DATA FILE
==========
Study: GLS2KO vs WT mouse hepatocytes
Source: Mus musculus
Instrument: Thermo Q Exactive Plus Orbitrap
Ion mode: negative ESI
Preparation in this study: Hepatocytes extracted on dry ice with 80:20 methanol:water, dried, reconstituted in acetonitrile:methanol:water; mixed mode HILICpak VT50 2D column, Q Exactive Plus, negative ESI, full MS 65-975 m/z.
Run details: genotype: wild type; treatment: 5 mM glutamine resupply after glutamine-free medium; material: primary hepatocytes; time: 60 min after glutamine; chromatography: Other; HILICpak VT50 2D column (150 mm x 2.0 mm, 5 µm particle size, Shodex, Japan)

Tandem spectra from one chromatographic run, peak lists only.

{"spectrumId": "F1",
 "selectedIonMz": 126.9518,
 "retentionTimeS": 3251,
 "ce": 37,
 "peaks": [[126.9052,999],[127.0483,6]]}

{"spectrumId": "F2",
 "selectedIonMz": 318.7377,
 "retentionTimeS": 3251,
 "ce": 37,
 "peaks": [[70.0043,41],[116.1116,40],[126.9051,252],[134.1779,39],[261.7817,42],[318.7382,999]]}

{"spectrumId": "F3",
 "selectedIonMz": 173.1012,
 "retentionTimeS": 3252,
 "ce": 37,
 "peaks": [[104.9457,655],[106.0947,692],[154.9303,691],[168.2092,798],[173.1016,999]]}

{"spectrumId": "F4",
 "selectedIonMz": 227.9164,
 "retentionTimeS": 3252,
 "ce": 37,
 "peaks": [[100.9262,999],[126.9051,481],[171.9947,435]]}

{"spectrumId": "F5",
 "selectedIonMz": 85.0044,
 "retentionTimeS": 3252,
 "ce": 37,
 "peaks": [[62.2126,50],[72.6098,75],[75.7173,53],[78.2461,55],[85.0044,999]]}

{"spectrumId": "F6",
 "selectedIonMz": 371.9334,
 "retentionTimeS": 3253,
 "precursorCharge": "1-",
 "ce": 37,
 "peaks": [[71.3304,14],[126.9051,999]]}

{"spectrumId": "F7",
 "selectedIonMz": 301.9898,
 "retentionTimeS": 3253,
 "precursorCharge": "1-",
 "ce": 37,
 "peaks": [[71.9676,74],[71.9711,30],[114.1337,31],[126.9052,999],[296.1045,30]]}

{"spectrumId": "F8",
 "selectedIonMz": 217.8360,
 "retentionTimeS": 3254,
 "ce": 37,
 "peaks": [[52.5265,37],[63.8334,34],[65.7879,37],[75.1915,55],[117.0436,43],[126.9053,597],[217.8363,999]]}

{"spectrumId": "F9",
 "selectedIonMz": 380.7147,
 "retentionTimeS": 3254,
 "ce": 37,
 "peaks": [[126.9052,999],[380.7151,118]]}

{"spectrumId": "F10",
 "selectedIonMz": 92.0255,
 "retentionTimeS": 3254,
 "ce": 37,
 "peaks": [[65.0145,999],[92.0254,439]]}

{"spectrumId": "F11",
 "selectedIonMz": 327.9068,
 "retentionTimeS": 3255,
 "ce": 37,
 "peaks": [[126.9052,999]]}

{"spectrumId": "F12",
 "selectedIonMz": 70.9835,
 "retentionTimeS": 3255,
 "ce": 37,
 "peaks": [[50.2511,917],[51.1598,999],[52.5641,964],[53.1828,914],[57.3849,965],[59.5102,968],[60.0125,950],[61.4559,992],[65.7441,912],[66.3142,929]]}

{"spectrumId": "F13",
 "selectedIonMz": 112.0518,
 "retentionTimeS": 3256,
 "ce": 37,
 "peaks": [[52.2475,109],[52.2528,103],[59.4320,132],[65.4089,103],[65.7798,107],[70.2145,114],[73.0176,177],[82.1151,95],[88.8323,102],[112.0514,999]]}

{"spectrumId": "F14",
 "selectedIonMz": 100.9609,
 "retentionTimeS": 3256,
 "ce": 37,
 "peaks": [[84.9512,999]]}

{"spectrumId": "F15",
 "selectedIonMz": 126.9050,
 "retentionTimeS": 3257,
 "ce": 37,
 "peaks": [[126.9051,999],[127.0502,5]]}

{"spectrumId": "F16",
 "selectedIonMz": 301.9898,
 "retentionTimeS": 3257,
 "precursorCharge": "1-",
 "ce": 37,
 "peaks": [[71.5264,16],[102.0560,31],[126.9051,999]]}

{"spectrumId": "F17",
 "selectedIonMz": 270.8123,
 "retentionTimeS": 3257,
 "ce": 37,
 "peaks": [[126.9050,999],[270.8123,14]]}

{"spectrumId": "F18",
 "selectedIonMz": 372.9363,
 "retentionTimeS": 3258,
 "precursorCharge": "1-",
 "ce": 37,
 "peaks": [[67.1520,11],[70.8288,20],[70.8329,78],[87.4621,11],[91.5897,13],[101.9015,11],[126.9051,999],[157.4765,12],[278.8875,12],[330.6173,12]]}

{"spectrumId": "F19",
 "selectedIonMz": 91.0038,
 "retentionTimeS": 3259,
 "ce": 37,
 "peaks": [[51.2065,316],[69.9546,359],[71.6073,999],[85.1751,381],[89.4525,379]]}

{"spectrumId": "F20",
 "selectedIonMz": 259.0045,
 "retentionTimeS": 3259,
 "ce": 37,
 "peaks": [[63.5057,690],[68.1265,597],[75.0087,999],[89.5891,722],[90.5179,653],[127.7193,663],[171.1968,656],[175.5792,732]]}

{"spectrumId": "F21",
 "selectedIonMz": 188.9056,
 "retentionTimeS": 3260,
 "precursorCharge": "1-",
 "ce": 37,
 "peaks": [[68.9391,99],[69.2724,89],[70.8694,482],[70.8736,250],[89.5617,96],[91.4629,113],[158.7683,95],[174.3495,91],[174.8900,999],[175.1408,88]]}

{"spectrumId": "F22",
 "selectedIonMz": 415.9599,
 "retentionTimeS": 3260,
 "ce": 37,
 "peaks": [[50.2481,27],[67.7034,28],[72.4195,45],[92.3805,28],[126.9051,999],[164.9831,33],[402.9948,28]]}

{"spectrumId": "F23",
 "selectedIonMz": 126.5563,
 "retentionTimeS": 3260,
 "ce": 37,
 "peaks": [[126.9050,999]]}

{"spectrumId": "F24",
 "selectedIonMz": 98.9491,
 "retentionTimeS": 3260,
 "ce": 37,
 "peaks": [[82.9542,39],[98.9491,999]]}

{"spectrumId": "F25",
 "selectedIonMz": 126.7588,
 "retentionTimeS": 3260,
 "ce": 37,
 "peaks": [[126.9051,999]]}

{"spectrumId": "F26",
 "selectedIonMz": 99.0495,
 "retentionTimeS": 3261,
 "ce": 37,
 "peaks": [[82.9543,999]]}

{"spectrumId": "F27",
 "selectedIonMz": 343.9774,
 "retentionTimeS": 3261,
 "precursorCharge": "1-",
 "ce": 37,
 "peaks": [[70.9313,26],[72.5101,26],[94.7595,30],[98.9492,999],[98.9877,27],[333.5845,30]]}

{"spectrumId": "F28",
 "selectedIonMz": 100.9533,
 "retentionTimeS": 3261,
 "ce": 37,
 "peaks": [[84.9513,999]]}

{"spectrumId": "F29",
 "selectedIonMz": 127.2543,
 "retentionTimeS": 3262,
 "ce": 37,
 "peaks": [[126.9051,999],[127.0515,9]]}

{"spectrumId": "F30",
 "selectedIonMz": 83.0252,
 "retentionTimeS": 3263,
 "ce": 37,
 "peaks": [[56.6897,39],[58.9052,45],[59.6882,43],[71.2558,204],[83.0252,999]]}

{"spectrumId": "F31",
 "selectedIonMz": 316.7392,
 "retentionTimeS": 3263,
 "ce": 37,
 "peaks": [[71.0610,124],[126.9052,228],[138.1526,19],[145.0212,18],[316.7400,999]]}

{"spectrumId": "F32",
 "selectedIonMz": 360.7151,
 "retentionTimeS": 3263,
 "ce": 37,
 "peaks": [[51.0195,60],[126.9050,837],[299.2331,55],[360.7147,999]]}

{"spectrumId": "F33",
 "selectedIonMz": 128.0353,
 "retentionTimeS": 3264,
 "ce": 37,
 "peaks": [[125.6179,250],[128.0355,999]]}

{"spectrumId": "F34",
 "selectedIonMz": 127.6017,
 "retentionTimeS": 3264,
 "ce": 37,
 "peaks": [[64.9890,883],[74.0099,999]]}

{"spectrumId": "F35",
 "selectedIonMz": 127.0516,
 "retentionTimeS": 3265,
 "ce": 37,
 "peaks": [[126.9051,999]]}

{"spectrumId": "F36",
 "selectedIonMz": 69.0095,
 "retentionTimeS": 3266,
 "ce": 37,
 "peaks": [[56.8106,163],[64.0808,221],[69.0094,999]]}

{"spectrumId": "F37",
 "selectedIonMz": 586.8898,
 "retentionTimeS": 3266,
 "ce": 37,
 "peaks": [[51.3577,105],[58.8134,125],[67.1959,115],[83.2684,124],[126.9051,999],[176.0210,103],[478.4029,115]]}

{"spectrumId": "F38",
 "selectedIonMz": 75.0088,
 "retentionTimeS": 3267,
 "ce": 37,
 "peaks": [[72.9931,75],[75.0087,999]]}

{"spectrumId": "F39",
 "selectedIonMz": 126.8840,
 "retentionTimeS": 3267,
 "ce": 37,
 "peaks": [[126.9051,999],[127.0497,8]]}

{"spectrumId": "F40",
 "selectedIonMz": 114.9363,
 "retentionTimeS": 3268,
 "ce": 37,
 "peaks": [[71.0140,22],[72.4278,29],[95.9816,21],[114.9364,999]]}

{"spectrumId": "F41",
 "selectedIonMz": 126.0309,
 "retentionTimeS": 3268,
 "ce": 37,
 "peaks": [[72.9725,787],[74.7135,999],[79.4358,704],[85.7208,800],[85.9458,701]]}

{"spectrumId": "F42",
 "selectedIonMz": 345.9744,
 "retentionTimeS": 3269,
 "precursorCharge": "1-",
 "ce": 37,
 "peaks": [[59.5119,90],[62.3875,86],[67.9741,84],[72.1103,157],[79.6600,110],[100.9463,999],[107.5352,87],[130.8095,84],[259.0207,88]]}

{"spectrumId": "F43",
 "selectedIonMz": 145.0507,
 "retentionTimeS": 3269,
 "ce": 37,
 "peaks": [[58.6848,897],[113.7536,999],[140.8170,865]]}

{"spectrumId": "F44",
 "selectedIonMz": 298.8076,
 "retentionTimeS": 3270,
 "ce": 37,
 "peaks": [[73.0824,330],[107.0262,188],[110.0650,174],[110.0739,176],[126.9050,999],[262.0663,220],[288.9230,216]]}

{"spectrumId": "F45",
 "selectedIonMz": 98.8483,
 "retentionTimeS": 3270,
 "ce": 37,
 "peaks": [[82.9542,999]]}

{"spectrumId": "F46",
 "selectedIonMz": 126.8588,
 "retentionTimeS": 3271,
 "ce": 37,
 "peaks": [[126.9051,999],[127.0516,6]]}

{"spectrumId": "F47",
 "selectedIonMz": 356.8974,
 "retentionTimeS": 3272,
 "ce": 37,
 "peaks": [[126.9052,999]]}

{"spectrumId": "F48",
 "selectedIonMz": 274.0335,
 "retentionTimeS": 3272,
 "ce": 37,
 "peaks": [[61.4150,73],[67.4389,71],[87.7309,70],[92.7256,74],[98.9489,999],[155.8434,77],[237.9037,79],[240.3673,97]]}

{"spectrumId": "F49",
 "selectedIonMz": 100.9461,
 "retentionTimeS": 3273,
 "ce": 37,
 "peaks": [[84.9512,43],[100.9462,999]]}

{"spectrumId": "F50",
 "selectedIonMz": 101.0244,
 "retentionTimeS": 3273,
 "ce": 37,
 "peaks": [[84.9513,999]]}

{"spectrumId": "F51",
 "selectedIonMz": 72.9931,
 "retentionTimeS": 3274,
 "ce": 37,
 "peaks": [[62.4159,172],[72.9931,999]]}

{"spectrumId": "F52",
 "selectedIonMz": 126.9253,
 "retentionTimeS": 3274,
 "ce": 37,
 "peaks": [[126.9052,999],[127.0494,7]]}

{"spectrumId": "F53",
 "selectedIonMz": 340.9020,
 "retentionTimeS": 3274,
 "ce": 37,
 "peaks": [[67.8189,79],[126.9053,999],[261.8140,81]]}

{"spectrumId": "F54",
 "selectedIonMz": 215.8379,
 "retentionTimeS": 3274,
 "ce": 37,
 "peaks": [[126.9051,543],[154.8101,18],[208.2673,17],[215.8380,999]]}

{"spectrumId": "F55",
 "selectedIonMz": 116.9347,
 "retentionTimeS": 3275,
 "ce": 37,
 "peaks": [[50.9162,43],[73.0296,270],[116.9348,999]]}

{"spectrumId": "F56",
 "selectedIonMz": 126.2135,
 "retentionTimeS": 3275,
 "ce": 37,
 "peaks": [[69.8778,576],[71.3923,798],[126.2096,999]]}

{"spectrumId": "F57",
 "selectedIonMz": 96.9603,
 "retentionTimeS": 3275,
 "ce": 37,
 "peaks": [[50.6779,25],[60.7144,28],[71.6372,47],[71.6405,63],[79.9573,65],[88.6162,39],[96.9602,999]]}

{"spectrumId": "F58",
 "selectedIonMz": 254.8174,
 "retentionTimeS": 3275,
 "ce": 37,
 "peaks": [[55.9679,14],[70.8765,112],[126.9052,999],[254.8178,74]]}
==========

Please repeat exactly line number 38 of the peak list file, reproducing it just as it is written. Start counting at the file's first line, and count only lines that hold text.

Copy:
 "peaks": [[71.3304,14],[126.9051,999]]}